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A Will and Powers of Attorney for the B&B Innkeeper

January 8, 2006

by Kit Cassingham

Writing a will lets you control how your property and assets are dispersed after you die. A living will lets others manage your health care when you aren't able to direct it. A power of attorney has many flavors: durable power of attorney; medical power of attorney; limited power of attorney; enduring power of attorney -- and this instrument allows you to give control of a financial or medical situation to someone you select. Wills and powers of attorney let you control your own fate, something bed and breakfast innkeepers deserve to have.

A will lets you take control of how your property is distributed after your death. If you have a simple estate, a simple (or basic) will may be sufficient. But the more complex your estate and life are, the more complex the will may need to be. This is where you get to choose your executor, a guardian for your children, and a manager for property you leave to minor children.

A basic will is adequate for you if you:

  • are under 50
  • are in good health
  • don't have more than $1.5 million in assets so won't owe estate taxes.

A more elaborate will and other measures are needed if you:

  • own more than $1.5 million in assets (as most B&B innkeepers do)
  • want to control the what happens to your estate after you die
  • have a special needs child you want to continue taking care of
  • have children from a previous marriage who may be in conflict with your spouse
  • may be considered mentally incompetent to have written your will

Living wills spell out what you do and don't want in regards to medical care if you can't communicate your wishes; it only deals with health care options. This document is in addition to your will. This is a vital document if you have strong feelings about your health care and aren't sure they will be honored. It takes pressure off your family at a time they don't need to feel pressure or can't easily make decisions. A living will may not be fool-proof in getting you what you want, but it is a legal documents, which gives you some support.

The strength of a living will is increased when the same person assigned as your proxy or agent (person in charge of speaking for you) is also given your durable power of attorney (POA), also known as an enduring POA. A regular POA is often revoked by a court decree when you become incapacitated, unless it's a durable POA. The continuity of the same person being in charge for you is helpful to everyone. The durable POA is revoked by the death of the principal or by the principal himself.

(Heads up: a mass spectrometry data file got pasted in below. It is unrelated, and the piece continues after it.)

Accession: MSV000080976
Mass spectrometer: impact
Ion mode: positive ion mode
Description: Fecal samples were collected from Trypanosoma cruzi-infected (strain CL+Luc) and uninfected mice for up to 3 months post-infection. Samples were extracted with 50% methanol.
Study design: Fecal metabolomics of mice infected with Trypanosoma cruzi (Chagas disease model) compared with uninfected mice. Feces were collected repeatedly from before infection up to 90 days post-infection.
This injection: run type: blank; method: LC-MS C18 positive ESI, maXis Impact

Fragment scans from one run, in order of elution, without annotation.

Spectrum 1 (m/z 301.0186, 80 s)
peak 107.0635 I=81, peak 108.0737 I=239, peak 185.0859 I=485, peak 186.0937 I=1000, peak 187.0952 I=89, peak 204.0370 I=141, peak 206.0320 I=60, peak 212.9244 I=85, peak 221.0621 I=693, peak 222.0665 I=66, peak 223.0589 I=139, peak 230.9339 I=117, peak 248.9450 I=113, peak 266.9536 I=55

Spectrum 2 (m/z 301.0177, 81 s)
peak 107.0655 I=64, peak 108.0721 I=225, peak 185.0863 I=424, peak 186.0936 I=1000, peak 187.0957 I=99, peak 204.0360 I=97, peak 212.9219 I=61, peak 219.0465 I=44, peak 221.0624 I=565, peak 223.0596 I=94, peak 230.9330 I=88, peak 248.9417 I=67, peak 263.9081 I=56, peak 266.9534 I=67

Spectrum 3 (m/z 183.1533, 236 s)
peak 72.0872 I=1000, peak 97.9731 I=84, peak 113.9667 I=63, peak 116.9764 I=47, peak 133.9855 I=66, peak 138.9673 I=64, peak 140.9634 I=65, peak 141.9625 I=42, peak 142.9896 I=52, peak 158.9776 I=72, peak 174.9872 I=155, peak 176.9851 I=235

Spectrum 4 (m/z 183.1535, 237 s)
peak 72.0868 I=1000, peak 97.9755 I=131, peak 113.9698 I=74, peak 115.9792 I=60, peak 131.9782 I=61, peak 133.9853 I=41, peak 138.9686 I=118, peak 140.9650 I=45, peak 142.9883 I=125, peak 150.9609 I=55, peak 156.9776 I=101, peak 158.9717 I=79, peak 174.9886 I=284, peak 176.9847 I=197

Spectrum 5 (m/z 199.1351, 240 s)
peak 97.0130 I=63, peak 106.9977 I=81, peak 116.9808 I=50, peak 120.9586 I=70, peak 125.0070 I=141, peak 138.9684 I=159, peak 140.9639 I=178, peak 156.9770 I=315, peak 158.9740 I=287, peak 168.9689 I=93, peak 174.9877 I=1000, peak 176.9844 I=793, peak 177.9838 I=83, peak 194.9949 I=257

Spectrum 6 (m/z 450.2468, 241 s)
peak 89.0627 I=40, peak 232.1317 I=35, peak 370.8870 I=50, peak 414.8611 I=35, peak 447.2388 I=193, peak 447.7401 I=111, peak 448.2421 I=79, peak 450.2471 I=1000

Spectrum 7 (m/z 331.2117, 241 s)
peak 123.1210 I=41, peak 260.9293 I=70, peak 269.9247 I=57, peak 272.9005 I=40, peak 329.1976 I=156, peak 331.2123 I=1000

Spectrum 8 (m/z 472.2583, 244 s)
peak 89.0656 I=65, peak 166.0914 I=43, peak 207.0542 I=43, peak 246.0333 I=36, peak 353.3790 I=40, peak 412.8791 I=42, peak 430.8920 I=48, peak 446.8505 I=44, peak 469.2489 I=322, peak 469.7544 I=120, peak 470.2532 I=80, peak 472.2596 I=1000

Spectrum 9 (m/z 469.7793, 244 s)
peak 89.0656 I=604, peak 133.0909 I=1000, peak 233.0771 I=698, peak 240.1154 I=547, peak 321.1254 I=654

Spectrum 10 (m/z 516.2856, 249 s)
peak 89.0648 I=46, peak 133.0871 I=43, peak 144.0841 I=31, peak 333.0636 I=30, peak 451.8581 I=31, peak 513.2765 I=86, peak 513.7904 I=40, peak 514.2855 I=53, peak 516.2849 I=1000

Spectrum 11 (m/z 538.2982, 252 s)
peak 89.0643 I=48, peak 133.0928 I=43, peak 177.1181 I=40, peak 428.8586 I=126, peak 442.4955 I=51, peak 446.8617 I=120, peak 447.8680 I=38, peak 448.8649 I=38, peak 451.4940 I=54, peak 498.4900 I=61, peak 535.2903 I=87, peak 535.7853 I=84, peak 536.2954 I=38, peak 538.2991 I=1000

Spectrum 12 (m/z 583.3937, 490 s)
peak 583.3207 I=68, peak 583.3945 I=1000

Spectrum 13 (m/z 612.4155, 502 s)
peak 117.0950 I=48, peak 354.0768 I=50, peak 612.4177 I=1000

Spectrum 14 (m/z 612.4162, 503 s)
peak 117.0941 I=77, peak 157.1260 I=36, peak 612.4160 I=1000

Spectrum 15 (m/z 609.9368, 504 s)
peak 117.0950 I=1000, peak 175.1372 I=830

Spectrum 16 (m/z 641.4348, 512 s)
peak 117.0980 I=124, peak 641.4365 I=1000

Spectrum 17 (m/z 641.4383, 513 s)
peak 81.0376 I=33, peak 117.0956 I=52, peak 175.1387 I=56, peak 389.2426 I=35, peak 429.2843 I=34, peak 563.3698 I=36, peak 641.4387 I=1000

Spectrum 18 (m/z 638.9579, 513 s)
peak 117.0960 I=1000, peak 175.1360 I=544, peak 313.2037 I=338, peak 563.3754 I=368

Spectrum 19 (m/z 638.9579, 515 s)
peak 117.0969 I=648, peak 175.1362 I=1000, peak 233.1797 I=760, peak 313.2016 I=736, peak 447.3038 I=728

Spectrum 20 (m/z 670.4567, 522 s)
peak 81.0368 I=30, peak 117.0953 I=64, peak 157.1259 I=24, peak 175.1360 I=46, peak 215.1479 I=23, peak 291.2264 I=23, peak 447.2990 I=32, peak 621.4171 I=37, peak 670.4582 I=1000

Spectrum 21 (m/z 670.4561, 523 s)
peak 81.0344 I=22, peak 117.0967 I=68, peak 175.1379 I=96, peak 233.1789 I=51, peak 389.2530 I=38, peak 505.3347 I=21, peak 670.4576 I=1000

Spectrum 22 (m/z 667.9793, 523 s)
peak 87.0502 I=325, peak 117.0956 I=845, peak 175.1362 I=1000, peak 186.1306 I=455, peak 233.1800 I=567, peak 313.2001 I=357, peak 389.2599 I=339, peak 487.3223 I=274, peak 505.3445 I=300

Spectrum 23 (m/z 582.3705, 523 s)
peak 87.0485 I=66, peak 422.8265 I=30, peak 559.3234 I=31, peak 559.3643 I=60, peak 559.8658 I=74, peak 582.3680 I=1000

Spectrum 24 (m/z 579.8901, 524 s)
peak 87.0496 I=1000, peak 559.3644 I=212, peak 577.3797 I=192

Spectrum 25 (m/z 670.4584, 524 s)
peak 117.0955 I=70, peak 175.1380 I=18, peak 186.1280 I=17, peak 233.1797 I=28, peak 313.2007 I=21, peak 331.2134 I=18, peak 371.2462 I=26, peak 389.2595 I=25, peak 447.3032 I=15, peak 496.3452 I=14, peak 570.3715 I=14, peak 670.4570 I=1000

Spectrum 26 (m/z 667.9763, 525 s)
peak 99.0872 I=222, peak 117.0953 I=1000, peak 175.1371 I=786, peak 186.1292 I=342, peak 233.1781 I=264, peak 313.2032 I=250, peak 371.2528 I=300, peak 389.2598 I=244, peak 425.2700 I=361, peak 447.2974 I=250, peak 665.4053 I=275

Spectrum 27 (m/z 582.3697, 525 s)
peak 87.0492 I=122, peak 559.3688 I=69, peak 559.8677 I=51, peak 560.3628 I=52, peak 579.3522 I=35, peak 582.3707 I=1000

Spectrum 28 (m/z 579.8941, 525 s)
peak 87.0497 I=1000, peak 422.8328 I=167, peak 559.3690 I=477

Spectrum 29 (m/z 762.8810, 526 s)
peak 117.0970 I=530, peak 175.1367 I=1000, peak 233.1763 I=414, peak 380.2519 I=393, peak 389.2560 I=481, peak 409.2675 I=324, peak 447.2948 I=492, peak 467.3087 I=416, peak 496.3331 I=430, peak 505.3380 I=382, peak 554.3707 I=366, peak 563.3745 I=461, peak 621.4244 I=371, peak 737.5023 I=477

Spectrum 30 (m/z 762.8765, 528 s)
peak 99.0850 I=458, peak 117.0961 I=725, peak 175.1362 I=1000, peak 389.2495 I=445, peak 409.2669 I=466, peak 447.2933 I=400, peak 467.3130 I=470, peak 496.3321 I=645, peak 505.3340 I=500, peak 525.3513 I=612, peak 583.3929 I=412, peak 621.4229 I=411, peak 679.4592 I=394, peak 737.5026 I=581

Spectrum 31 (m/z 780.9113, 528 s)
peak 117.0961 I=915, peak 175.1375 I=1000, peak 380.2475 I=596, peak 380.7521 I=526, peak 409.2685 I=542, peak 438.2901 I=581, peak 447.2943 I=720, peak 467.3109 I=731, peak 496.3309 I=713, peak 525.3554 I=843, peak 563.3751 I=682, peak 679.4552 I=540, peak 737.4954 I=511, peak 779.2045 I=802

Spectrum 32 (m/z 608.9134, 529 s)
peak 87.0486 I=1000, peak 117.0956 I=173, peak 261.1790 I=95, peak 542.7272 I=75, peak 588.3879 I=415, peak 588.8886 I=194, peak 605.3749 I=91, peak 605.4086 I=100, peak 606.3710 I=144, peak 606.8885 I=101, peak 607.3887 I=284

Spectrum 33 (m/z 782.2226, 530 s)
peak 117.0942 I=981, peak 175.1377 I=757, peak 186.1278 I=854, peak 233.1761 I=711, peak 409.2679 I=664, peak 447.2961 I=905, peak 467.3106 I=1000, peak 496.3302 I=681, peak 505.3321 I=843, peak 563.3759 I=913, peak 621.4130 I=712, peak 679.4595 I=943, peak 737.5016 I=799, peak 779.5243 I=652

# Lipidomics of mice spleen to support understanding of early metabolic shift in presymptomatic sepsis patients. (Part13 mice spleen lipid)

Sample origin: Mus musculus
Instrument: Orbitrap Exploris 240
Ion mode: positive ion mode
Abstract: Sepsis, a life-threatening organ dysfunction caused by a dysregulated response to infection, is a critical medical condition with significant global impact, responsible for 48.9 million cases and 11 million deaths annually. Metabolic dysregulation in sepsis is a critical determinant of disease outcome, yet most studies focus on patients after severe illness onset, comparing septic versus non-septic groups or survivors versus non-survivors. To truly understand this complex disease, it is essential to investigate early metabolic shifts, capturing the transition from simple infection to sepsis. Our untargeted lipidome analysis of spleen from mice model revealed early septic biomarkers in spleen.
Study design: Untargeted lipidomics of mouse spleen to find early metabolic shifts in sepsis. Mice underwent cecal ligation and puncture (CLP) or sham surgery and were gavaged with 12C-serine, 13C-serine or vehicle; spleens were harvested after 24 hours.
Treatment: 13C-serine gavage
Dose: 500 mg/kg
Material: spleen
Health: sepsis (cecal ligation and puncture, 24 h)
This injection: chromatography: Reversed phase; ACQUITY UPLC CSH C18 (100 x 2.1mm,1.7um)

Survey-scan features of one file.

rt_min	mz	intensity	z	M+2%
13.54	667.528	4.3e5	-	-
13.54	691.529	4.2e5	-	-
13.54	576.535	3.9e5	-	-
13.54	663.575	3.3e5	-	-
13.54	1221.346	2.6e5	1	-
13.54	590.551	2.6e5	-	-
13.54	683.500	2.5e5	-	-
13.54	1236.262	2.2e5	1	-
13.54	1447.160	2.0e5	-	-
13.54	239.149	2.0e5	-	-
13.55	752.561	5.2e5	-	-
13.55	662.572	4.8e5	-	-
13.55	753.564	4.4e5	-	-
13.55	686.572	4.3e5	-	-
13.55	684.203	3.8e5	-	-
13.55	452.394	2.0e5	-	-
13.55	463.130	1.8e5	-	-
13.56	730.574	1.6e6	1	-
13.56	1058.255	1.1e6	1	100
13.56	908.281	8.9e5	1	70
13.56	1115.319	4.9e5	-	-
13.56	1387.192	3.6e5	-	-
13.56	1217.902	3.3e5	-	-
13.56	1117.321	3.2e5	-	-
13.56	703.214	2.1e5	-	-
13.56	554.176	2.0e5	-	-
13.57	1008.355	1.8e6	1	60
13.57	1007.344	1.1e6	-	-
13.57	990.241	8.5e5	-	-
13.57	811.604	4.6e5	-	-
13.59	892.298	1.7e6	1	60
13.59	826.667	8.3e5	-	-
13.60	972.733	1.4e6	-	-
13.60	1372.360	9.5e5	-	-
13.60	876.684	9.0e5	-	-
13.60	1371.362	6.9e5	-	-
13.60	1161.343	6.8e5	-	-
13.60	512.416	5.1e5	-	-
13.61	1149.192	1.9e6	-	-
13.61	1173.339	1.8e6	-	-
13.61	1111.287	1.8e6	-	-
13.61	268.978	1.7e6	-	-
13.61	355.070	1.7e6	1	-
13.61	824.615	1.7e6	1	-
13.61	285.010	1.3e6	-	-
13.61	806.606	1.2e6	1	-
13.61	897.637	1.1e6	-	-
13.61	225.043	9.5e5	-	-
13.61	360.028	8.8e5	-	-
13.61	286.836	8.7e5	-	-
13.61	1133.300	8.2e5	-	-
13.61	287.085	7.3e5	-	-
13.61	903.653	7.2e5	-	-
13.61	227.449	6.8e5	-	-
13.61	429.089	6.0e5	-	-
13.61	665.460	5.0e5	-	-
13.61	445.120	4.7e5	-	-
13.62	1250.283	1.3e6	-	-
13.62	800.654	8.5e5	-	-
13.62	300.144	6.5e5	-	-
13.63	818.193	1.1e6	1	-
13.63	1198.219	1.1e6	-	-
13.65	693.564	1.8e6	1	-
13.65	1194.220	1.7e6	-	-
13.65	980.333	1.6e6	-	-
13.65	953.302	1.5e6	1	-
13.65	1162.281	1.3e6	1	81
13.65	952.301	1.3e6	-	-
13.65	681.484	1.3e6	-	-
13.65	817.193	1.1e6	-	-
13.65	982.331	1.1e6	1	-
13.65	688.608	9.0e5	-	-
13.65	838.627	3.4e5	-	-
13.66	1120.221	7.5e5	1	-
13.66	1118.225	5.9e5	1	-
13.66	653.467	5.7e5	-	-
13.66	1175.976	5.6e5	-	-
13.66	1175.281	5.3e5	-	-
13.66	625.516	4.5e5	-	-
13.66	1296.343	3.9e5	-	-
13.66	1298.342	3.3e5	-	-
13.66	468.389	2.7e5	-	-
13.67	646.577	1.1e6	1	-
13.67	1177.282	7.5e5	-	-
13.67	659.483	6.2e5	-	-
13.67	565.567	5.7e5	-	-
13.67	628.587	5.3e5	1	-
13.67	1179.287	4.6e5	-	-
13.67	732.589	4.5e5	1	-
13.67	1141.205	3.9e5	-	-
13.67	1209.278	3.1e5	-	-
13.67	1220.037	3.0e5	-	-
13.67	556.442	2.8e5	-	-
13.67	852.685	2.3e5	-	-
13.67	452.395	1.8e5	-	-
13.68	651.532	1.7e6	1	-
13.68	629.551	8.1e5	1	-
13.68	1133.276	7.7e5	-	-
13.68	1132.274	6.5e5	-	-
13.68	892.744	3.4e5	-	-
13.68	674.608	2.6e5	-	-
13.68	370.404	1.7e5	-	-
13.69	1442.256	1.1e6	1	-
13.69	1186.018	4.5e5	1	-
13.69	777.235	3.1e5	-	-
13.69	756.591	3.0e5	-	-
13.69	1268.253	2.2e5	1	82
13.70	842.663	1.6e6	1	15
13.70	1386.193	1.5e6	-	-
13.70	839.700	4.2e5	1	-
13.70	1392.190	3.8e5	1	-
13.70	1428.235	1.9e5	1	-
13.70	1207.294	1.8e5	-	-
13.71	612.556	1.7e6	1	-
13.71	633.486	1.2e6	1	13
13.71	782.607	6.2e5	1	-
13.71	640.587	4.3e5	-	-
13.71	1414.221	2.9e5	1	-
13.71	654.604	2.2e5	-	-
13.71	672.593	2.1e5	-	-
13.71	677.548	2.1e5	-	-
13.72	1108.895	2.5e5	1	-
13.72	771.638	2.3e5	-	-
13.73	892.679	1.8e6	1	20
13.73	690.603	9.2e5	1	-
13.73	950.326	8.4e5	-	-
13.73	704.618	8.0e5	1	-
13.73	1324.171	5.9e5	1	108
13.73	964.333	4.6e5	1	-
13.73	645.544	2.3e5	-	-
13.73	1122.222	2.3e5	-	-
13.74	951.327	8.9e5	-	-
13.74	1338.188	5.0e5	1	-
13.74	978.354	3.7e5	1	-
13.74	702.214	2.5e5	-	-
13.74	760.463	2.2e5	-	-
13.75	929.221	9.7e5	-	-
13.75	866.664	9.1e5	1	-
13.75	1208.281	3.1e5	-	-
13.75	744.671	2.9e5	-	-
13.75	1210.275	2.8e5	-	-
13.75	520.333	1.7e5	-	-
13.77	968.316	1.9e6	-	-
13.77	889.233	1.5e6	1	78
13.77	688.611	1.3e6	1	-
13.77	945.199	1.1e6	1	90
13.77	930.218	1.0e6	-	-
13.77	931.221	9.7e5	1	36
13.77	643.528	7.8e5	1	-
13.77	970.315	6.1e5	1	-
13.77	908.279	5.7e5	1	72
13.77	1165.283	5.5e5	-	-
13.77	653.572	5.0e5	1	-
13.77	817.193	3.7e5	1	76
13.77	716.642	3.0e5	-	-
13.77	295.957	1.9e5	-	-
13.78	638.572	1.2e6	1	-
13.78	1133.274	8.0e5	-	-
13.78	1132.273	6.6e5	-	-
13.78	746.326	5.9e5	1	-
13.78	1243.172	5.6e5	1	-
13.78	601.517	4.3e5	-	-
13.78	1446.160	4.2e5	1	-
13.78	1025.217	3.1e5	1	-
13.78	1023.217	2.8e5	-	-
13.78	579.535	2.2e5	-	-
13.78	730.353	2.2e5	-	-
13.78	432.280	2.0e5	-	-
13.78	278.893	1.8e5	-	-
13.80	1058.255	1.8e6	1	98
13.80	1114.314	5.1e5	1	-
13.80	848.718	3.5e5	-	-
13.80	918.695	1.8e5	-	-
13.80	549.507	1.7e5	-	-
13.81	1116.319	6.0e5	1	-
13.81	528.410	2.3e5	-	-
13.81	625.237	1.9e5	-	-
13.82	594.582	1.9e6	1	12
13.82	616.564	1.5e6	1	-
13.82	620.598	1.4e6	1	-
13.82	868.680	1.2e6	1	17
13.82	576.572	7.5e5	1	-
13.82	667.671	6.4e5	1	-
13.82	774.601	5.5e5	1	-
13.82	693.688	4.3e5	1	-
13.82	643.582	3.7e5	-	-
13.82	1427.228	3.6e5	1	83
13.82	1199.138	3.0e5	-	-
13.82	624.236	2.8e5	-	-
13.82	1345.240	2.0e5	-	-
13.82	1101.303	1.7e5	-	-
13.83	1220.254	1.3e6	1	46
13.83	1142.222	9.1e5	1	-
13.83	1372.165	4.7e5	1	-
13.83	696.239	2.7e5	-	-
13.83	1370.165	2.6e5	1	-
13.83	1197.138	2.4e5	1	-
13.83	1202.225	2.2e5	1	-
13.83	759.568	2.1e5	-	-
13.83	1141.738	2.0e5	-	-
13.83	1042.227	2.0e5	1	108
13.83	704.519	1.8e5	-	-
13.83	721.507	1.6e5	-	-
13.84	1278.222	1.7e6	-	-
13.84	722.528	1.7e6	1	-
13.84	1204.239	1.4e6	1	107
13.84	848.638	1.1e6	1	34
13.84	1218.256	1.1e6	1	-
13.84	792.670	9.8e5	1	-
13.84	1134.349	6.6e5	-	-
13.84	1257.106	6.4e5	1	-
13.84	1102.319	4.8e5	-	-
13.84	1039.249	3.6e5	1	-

On the other hand, if you want different people to handle different aspects of your estate while you are incapacitated, consider having different kinds of POAs. A medical, or health care, POA would give one person power to handle your health care concerns. It goes into effect when the POA is executed and delivered and has an indefinite term unless otherwise stated.

A limited POA (aka use or special POA) lets you define what authority your agent has during your absence or incapacity. This type of POA can create an agent for your real estate transactions, or one specific transaction, handle an automobile transaction, or any financial and property transaction or business you may have.

The bottom line is that you need to make plans now for your estate. That includes not only a will that lays out the distribution of your assets, but also the people who will handle things before your death in the event you can't handle them. The combination of will and POAs gives you confidence in how everything will happen when you get sick or die.

Take control or it will be determined for you by the government.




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